High Street or shanty town?

The windows of the long-empty shop near the top of Camberley’s High Street have now been boarded up.  For how long, we wonder…..


As we reported a couple of weeks or so ago, a planning application has been submitted to turn the upper floors of this building into flats, so the boarding-up isn’t likely to be a step on the way to demolition and regeneration.

The borough council wrote recently about regeneration: “Whilst negotiations are continuing, the Council are not able to advise on timescales at this time. ”  We appreciate that the council has a difficult course to steer – we just wish we had more confidence in the helmsman.  It’s about time the council formally announced that earlier unrealistic plans (we recall describing them as ‘courageous’ years ago) for the London Road Block have been abandoned and a more-credible scheme adopted.

Of course, if the council has completely lost control of the situation, it will be too embarrassed to say anything openly.  Perhaps this is the case?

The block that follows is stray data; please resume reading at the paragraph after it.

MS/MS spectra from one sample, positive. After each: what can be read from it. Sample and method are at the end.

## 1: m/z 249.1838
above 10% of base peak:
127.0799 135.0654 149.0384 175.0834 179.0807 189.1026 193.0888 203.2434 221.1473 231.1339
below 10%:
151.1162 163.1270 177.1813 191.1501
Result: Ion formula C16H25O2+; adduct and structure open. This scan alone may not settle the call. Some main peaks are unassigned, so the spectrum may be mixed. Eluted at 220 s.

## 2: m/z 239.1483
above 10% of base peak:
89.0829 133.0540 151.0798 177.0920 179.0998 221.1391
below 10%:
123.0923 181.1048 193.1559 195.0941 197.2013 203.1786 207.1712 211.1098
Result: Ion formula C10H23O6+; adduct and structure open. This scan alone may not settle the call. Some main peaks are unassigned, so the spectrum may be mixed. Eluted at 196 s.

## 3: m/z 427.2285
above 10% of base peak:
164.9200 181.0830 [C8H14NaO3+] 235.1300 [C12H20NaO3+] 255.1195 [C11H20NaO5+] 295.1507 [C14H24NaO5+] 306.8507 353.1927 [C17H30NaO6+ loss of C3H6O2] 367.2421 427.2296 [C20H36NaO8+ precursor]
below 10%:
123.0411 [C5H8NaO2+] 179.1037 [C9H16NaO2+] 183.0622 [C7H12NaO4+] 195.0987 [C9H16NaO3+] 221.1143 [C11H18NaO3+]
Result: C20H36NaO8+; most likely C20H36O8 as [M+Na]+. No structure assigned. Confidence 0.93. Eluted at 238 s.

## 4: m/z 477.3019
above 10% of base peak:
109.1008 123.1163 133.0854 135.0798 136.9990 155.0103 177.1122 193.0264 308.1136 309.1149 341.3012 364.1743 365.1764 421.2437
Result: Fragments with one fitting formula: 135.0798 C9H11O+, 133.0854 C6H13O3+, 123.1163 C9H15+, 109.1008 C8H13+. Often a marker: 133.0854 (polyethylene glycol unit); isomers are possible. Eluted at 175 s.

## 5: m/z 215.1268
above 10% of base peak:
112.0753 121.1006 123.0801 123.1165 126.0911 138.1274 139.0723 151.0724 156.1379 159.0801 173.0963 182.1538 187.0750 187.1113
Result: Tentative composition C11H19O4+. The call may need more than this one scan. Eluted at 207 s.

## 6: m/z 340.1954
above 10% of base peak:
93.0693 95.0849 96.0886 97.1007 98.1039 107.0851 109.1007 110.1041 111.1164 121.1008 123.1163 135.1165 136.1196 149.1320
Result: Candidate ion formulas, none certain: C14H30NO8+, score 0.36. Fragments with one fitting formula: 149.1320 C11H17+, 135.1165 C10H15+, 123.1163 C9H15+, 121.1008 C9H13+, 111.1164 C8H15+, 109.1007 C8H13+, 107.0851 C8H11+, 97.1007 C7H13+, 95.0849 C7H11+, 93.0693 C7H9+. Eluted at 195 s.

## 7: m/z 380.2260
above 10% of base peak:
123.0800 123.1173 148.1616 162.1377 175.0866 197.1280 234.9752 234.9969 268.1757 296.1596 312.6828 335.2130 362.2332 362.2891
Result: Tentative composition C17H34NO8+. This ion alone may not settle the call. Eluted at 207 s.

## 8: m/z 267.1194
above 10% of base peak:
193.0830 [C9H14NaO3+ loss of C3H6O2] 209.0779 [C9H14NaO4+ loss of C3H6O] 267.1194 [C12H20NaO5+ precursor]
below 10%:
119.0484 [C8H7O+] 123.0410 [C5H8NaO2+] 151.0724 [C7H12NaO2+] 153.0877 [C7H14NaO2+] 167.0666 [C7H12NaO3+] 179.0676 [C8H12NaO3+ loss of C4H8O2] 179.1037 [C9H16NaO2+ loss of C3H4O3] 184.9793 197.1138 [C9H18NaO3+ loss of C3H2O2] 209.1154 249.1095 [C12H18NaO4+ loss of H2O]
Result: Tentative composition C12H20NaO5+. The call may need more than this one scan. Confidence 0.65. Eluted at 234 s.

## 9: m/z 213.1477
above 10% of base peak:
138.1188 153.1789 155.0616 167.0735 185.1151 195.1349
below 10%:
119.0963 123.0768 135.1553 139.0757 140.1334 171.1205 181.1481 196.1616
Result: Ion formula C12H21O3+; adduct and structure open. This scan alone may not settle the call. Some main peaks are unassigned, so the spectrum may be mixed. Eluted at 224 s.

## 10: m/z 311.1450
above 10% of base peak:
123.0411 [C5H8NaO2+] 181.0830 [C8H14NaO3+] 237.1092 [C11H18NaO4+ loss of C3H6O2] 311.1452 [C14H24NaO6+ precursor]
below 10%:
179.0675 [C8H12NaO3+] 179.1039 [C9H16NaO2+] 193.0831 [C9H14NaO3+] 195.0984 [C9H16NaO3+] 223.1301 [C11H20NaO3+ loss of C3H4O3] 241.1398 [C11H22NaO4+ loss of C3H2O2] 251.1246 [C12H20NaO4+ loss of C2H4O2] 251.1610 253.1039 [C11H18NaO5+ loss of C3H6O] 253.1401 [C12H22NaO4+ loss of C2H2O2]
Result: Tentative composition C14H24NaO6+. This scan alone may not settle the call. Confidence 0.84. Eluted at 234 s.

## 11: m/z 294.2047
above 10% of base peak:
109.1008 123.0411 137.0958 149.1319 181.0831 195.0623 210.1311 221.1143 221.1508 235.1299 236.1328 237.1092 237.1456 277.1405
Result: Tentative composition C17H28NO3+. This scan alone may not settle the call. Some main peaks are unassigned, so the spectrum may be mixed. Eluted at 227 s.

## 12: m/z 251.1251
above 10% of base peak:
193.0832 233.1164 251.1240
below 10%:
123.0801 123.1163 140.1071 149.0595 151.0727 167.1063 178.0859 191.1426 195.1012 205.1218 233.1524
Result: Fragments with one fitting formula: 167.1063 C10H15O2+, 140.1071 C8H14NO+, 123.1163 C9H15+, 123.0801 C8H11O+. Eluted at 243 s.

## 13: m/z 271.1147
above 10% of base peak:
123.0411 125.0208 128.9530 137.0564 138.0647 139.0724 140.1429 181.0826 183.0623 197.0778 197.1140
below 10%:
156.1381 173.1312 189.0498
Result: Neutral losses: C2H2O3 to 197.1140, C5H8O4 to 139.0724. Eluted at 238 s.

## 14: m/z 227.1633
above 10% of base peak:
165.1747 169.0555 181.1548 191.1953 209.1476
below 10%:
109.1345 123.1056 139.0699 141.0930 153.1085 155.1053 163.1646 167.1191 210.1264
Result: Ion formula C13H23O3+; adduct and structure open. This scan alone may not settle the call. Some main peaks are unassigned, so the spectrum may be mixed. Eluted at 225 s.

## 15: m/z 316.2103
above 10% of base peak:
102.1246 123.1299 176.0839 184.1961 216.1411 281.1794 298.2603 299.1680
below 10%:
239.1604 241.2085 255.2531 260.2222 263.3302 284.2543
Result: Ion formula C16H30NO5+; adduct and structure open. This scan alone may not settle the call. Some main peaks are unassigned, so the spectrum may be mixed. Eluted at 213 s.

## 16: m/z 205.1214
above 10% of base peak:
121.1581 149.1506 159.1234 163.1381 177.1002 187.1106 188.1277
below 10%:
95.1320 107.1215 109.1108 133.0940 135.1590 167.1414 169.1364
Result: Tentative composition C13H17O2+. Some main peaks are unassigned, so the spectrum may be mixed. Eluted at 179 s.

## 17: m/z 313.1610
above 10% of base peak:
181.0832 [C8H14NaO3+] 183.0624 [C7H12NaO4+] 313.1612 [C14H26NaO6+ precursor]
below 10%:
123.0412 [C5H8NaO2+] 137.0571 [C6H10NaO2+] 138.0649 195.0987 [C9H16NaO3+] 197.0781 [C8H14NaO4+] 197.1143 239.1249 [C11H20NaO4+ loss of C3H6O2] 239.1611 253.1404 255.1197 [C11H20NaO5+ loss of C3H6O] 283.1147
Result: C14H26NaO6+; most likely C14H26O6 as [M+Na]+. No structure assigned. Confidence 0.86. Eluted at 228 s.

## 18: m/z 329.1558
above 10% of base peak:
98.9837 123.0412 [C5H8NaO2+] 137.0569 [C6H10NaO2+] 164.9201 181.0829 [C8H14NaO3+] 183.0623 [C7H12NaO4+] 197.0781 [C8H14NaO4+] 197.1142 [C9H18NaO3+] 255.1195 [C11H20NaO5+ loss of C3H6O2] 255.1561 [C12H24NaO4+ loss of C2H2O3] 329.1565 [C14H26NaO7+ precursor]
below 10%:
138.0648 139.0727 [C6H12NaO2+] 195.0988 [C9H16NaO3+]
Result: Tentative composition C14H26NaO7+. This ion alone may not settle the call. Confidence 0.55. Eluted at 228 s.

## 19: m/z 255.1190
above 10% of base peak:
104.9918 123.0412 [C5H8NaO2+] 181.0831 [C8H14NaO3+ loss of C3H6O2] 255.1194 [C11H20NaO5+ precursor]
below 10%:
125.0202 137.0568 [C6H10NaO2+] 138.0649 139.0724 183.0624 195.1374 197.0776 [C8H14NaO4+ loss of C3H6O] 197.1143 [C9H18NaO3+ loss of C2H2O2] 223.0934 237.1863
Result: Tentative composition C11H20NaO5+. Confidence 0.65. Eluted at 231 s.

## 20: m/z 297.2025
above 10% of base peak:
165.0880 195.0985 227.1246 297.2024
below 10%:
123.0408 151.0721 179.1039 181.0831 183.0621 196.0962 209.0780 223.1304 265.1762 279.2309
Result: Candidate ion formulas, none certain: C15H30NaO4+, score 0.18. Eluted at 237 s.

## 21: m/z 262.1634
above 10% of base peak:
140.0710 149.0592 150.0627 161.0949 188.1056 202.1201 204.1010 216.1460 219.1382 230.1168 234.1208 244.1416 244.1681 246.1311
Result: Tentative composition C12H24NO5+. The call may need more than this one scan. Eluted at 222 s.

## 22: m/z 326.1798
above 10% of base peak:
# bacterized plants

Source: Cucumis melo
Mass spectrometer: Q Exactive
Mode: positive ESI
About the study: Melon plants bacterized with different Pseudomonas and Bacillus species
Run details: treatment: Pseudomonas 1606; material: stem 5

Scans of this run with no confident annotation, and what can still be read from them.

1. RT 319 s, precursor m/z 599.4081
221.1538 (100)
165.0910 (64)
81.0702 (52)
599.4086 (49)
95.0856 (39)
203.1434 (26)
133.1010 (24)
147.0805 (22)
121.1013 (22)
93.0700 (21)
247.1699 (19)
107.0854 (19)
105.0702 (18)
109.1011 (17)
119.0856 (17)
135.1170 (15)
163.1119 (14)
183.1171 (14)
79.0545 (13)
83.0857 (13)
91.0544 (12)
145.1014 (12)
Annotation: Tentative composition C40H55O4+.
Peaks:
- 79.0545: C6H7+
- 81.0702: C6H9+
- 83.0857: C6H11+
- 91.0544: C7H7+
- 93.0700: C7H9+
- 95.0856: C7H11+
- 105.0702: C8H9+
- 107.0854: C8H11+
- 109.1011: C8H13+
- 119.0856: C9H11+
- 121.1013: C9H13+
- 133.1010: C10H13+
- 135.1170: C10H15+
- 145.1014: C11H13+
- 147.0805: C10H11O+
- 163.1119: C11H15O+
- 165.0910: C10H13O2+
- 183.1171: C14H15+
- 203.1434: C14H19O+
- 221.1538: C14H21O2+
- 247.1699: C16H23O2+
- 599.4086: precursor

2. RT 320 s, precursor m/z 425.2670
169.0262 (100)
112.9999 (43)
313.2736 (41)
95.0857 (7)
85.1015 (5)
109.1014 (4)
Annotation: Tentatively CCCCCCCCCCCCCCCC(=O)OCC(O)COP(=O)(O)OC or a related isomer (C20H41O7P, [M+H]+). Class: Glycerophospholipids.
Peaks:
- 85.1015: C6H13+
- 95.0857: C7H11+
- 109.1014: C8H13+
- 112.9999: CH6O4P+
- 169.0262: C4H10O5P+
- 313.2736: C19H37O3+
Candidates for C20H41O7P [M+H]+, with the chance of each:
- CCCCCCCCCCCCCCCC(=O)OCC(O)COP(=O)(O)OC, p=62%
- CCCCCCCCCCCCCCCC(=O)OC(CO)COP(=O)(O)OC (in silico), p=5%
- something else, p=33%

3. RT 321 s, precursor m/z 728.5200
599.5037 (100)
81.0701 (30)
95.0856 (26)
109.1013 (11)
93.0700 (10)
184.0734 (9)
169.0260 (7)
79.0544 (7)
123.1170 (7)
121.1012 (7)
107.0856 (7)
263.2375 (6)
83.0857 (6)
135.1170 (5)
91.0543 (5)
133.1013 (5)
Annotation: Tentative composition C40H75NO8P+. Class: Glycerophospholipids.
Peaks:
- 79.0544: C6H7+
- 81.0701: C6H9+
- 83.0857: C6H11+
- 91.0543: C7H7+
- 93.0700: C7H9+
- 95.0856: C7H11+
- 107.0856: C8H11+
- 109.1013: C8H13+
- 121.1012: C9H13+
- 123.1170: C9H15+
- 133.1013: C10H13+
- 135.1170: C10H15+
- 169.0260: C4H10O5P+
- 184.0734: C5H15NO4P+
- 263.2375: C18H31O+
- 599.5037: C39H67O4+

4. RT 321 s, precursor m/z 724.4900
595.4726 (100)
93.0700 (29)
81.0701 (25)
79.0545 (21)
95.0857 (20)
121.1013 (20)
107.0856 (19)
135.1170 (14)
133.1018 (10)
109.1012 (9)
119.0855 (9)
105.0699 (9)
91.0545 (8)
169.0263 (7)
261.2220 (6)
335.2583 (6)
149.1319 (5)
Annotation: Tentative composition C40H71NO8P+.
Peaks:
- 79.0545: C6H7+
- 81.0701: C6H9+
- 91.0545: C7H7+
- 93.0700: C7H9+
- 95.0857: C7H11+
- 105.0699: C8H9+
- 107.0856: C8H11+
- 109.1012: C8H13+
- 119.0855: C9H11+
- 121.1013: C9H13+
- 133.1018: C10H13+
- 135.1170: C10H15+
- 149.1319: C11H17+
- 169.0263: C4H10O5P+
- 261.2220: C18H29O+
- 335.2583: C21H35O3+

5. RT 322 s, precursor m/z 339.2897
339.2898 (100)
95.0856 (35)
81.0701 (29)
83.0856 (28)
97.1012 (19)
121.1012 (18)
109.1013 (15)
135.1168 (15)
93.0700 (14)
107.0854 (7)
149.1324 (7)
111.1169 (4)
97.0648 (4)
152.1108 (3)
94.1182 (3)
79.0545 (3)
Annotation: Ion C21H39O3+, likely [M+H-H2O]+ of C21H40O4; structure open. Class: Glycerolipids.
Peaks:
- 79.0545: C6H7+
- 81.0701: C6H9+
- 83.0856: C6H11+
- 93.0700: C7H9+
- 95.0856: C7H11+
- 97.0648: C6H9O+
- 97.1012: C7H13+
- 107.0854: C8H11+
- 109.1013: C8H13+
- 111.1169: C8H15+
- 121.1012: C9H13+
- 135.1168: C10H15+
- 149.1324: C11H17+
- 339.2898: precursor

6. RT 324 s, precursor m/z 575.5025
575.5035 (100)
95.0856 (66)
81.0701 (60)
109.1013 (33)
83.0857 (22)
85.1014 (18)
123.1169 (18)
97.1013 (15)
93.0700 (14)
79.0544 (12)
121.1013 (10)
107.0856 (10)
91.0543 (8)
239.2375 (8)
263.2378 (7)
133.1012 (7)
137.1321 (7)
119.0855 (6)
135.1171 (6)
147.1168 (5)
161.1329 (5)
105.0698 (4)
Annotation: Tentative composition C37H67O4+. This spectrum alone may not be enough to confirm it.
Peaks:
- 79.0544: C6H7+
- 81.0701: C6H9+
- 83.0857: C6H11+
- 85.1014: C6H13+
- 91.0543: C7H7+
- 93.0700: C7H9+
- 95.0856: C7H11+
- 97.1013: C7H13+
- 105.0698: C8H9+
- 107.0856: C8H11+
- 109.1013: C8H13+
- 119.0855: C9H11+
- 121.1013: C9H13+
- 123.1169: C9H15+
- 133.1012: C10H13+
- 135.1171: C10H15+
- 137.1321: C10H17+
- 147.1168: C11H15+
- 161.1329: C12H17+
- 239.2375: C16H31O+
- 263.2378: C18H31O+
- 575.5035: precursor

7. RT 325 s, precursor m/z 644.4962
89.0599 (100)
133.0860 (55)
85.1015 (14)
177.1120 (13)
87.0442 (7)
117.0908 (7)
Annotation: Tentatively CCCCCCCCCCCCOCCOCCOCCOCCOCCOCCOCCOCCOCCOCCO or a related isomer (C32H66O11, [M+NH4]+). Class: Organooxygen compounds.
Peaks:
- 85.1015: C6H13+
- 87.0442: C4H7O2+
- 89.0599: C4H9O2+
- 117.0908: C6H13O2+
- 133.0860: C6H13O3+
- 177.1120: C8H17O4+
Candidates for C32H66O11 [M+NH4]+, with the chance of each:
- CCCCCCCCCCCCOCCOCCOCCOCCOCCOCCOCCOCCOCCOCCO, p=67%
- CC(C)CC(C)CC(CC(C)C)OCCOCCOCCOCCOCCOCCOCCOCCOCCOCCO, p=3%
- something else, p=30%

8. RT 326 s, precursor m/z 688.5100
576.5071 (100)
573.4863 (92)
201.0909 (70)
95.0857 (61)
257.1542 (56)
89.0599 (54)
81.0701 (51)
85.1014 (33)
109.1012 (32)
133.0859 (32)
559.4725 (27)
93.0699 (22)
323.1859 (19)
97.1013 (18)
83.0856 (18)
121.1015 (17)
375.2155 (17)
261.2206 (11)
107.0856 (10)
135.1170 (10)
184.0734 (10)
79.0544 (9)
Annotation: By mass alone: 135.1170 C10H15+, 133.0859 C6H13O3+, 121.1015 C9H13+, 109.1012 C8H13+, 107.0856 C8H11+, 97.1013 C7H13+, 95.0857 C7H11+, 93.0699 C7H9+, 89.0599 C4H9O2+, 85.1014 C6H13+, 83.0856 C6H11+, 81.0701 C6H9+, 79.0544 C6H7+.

4 thoughts on “High Street or shanty town?

  1. Do you remember, a few years ago, when loads of people were saying that they’d spoken to a friend who knew somebody who had met someone who said they’d bumped into a person who’d told them that they’d heard John Lewis would be taking over that part of Camberley. Rumours like that gave us hope, photos like this just bring despair.

    • Paul, it’s so frustrating. Most residents understand that the outlook for retail, and for the economy, is uncertain. So it’s perfectly reasonable for plans to be changed. What we lack is any confidence that the situation is being MANAGED. We can only judge by what we see. Disintegrating buildings and boarded up windows are all we have to go on. (I’m excluding the Mall’s makeover here: I’m talking about the bigger picture) Based on what we see, despair is a reasonable response.

    • Shirley, I’ll not pick out individual councillors here: some are good, some aren’t. But, collectively, they ARE responsible for the overall direction of the council. And there’s no law to prevent them from telling everyone what’s happening – at least in outline. They might even win a few votes by so doing. But the trouble with a council that’s dominated by one party is that there’s no ‘hunger’ to do better. Ultimately, it’s the voters’ fault.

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